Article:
17 FEBRUARY 1855, Page 13


Orra last resume of political news from New Zealand painted the state of affairs in that colony in somewhat gloomy colours. The acting Governor was left, at Auckland, in the painful position of having made an imperfect attempt to institute "responsible govern- ment," and of having incurred an almost laughable failure, through the joint effect of official reluctance to do the thing thoroughly, of overstrained finesse on the part of some promoters of the principle, and of possibly an overstrained punctilio on the part of others. The Government, in fact, had come to a nonplus; legislation was at a dead lock; and no party seemed able to proceed without reducing its action ad absurdum. Now, however, both from the colony and from the governing department at home, we have more satisfactory and cheering information. Parties in the Legislative Assembly cut the gordian knot by a very simple but not a very common resort —they had the good sense to leave off quarrelling, and to set to work with the object of doing as much as they could in the way of useful legislation before the Assembly broke up for the season. Accordingly, during the last fortnight they sat early and late, voted estimates liberally, passed a waste lands bill, a marriage bill, and other measures for which there was a practical necessity. The acting Governor prorogued the Assembly in a conciliatory speech, on the 16th of September, until the 9th of July next; and the Southern members rushed to their homes.

From what followed, it will be seen that Colonel Wynyard, "the officer administering the government," really deserved full credit for the spirit in which he was acting. Through a well-in- formed and trustworthy channel we learn that he had redeemed his pledge to the colonists, by sending home a strong recommend- ation that responsible government should be conceded in the form that the colonists had desired,—namely, that the heads of the de- partments should be individuals possessing the confidence of the House of Representatives. To the Colonial Office we must con- cede its share of merit: the principle recommended by Colonel Wynyard was adopted at once, and instructions, we understand, have been sent to the colony to carry it out.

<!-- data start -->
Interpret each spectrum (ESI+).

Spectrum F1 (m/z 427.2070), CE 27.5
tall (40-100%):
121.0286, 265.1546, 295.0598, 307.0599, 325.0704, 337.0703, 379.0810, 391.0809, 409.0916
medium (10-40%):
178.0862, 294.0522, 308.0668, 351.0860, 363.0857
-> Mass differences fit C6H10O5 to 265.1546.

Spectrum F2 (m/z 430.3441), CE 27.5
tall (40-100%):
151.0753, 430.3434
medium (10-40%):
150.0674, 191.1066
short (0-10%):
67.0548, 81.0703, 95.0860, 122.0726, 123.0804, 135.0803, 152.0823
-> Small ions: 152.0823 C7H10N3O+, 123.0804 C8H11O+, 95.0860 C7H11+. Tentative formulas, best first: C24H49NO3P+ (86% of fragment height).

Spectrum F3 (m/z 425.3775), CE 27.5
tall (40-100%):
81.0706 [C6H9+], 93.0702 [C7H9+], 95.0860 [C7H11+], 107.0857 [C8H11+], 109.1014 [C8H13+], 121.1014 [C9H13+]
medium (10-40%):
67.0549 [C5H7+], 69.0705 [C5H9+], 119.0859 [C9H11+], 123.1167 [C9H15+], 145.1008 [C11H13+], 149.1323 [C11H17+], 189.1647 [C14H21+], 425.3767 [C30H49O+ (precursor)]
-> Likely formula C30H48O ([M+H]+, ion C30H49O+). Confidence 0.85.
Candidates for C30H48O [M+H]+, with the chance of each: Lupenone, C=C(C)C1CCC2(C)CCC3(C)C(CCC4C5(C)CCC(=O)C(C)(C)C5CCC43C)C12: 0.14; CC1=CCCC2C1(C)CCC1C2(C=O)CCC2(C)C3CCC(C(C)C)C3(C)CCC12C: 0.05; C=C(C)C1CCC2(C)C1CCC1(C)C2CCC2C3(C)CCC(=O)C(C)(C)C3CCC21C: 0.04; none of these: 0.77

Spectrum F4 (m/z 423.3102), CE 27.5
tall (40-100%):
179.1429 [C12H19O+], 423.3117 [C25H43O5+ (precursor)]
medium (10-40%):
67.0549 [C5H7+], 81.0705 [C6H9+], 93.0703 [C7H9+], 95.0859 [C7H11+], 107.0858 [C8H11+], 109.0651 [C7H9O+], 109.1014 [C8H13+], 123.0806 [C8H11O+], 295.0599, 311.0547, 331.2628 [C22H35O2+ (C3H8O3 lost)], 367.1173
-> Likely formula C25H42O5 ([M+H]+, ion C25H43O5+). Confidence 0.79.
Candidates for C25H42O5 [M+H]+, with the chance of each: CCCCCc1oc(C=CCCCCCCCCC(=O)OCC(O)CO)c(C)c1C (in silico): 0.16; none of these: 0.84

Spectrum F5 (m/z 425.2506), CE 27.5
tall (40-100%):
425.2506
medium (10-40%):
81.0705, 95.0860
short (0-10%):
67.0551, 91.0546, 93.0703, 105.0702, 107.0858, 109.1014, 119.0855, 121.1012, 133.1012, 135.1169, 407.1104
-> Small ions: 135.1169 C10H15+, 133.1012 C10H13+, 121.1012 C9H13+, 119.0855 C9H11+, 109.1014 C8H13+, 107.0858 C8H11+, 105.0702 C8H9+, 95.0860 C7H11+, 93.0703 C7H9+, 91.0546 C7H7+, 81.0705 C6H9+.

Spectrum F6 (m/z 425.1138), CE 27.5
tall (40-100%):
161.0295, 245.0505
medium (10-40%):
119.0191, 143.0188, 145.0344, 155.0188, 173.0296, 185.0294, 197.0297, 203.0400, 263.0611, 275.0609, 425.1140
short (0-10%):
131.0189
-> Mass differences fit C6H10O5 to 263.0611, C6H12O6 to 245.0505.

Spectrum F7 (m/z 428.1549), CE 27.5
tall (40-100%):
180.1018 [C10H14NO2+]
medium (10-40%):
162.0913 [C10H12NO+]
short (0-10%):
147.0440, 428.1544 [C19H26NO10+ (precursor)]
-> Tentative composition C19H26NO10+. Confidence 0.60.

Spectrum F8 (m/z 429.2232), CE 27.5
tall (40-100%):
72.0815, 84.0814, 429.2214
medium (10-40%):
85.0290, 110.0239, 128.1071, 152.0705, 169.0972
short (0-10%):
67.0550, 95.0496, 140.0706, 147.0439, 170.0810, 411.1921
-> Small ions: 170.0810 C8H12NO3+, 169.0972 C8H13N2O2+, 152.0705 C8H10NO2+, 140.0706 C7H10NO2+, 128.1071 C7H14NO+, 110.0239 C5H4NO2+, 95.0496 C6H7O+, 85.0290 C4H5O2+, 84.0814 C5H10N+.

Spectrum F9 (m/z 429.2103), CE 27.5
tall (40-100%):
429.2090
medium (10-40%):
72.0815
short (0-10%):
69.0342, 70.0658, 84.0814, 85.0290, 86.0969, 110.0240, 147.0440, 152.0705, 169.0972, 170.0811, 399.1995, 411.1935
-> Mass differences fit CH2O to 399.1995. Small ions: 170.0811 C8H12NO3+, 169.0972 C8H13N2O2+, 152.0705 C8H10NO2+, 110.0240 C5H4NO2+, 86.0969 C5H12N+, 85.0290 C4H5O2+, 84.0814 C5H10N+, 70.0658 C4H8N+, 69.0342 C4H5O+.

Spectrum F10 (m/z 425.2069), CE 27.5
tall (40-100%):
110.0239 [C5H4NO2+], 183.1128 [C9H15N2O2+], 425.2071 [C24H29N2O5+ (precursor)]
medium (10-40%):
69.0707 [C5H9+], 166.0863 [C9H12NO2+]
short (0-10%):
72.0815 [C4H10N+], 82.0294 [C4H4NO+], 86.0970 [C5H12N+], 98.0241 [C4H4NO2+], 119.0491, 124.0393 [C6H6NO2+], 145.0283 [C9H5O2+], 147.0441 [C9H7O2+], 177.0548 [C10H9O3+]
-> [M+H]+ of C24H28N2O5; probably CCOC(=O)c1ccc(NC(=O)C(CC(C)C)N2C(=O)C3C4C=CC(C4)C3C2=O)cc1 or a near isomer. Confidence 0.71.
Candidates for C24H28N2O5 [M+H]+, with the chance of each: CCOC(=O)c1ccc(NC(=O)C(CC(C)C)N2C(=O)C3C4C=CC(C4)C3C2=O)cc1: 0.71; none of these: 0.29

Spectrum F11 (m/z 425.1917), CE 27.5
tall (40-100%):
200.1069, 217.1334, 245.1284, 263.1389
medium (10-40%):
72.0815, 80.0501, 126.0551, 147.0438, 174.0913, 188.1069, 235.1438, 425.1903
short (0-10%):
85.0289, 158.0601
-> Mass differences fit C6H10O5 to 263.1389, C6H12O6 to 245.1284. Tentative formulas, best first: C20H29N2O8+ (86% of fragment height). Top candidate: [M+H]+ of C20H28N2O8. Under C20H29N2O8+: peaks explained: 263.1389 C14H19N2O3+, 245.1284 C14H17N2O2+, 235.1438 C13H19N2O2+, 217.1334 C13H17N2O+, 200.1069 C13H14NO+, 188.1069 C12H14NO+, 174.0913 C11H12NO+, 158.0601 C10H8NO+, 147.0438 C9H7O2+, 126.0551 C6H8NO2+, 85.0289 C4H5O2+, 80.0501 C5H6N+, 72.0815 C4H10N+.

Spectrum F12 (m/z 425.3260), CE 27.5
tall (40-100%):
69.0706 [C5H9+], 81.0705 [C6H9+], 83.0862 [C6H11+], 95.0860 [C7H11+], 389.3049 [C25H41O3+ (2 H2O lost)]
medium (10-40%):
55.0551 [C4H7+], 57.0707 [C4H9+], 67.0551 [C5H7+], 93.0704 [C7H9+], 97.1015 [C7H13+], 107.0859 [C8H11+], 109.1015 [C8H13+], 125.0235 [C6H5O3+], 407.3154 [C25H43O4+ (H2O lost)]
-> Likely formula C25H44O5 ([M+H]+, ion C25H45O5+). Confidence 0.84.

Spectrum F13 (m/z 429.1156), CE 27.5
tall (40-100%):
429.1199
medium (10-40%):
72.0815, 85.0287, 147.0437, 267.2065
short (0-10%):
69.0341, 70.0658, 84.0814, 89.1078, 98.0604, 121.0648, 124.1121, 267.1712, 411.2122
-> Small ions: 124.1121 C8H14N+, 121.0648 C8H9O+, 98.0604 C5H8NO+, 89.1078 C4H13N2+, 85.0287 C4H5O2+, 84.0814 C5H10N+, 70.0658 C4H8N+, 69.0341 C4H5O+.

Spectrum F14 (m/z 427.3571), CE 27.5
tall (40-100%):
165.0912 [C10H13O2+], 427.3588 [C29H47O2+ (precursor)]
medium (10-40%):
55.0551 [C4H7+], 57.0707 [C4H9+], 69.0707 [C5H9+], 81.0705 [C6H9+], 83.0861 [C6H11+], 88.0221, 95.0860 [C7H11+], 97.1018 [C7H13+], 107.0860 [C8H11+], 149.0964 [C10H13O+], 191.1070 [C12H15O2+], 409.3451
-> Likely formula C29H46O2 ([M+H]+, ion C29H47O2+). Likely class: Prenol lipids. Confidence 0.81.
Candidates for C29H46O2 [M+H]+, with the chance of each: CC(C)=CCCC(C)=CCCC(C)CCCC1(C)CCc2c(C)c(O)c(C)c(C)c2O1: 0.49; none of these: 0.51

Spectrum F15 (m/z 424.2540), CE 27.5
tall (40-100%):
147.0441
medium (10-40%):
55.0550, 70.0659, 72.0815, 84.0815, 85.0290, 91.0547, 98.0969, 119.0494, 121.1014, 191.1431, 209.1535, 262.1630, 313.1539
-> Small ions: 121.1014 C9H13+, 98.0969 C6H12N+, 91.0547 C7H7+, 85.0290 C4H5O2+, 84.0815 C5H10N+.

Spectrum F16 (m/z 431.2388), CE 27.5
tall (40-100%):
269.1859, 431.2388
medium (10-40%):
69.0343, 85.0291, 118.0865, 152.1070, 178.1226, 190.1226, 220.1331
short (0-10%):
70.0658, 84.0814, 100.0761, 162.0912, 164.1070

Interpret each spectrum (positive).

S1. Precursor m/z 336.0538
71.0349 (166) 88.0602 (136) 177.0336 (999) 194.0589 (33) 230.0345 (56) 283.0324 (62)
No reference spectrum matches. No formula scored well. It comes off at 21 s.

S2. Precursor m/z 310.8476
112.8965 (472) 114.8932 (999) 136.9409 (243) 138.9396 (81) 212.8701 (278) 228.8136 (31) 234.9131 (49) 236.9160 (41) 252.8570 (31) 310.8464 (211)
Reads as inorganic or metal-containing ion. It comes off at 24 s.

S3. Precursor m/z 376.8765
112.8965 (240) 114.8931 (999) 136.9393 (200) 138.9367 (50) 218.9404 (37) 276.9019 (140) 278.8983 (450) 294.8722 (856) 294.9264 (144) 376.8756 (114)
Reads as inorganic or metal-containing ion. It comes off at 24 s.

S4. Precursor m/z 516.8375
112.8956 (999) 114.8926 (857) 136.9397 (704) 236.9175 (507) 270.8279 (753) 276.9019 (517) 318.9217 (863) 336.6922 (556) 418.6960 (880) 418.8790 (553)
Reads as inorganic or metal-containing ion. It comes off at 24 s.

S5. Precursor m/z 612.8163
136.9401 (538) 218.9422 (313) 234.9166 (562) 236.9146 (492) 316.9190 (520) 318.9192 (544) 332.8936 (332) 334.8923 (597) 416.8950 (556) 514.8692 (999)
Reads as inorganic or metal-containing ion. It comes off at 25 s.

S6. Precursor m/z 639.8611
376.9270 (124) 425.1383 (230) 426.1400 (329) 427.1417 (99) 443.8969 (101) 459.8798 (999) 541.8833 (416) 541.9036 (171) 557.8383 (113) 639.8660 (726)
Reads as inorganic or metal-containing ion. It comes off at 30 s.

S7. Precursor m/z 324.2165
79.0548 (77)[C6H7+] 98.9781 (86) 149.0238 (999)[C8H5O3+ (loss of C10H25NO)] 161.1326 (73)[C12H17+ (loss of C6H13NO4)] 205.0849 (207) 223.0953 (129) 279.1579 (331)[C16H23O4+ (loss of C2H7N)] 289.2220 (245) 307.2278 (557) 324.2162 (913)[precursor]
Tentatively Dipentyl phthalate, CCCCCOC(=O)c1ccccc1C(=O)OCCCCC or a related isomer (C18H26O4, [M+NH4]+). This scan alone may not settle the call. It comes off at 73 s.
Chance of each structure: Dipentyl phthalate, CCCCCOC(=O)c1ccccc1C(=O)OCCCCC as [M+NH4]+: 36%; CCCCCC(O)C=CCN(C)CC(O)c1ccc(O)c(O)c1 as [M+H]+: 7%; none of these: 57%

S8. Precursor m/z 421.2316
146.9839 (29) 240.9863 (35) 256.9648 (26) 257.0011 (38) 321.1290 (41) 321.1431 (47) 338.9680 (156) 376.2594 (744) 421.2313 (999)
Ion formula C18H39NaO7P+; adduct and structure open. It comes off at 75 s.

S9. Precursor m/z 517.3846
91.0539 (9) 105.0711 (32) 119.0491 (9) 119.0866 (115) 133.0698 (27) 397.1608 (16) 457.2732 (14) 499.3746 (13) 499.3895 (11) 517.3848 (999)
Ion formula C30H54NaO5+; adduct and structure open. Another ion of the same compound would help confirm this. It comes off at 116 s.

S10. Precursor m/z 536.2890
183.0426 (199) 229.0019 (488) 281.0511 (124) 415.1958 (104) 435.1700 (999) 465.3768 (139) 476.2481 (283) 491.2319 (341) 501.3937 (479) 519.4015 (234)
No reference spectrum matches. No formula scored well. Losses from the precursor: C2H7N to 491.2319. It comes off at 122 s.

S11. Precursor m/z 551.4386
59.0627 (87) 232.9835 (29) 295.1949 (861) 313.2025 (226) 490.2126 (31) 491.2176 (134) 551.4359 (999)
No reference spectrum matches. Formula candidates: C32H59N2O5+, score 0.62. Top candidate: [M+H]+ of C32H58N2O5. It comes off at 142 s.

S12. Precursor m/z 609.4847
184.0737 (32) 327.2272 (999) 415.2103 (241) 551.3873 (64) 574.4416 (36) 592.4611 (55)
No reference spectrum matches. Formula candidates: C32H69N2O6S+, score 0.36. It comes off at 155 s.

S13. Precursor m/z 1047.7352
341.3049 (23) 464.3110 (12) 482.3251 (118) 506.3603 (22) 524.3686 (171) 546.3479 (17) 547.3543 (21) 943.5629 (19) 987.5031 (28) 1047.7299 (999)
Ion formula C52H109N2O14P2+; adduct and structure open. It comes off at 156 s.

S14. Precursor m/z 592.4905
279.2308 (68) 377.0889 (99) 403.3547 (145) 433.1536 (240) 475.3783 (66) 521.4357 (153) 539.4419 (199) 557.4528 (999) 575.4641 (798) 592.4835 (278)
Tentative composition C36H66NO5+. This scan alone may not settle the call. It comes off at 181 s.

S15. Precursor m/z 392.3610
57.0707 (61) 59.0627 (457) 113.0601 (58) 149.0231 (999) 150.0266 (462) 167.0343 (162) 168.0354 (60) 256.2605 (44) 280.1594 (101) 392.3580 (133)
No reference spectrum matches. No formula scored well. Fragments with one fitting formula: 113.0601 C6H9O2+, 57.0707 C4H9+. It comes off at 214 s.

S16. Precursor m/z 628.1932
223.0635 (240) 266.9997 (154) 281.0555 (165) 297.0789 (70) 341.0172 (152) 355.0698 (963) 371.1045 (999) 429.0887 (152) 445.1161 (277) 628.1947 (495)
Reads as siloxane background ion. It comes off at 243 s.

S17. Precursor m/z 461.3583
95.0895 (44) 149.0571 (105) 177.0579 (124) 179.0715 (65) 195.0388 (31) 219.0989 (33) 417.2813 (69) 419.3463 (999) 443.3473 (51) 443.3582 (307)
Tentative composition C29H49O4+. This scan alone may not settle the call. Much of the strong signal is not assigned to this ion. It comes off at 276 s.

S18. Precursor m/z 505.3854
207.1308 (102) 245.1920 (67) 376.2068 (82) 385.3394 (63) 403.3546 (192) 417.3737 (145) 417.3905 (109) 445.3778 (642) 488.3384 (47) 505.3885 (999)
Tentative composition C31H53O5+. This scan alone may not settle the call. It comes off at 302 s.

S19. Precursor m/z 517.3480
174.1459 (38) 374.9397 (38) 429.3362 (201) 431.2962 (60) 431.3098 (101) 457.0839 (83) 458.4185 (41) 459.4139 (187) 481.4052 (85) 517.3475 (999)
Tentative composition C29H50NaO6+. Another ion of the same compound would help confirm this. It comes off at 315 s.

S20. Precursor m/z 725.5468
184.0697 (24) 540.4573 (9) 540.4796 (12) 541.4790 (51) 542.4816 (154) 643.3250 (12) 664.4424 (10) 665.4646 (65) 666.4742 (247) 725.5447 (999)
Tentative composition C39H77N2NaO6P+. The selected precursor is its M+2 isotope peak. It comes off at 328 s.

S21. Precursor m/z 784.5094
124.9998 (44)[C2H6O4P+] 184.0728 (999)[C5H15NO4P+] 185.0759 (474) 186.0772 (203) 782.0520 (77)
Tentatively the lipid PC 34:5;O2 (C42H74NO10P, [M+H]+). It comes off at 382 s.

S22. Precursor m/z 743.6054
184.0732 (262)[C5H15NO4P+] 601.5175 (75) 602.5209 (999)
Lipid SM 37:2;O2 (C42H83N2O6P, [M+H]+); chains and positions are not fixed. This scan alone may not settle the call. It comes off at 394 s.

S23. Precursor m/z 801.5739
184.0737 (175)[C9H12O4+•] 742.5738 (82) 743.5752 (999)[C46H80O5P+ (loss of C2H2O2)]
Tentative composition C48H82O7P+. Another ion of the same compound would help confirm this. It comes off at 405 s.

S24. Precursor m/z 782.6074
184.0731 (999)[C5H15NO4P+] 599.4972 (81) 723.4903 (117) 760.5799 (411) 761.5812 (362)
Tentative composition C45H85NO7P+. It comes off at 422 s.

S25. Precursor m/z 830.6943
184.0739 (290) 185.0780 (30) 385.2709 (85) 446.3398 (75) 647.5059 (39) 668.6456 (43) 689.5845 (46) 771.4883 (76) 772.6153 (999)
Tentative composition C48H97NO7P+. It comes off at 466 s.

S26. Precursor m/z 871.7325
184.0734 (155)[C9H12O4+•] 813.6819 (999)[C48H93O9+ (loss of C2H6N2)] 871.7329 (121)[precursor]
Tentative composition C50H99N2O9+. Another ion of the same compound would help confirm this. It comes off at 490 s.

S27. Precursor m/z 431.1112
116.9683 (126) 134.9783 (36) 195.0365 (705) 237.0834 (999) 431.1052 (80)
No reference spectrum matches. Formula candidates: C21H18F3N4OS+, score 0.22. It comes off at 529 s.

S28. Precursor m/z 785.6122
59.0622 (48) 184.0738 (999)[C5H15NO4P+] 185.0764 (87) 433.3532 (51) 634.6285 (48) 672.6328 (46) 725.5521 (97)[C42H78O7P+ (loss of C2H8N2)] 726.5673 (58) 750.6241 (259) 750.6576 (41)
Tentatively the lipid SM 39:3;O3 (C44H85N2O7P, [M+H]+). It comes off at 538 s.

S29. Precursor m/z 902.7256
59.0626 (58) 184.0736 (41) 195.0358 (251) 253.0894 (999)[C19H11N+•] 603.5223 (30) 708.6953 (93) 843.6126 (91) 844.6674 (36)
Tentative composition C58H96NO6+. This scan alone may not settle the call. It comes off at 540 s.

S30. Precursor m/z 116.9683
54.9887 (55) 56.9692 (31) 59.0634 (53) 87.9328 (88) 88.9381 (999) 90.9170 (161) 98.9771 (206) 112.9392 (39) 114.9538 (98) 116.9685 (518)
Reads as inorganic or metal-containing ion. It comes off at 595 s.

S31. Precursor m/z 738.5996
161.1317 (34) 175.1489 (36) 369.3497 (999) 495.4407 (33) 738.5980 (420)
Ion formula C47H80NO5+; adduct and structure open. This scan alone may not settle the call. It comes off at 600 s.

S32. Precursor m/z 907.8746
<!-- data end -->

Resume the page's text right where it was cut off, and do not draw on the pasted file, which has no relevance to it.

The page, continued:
Moreover, a new Governor has been appointed for the colony— Colonel Gore Browne, who was lately Governor of St. Helena; and of whom we have heard, through more than one channel, such ac- counts as induce us to believe that he is a highly intelligent and upright man, with strong aspirations to do good. Our informant says, from personal knowledge, that Colonel Browne is imbued with "the right principles" for his task, is heartily in favour of responsible government, approves of an elected Upper Chamber in place of a nominee Council, and altogether promises to be the best and most popular Governor New. Zealand has yet seen. He is at present in London, and is to sail for New Zealand early in ApriL Having lately reflected the dark picture which the colonists sent home to us, we have now great pleasure in holding up a light, which may cast a more hopeful tint upon the prospect.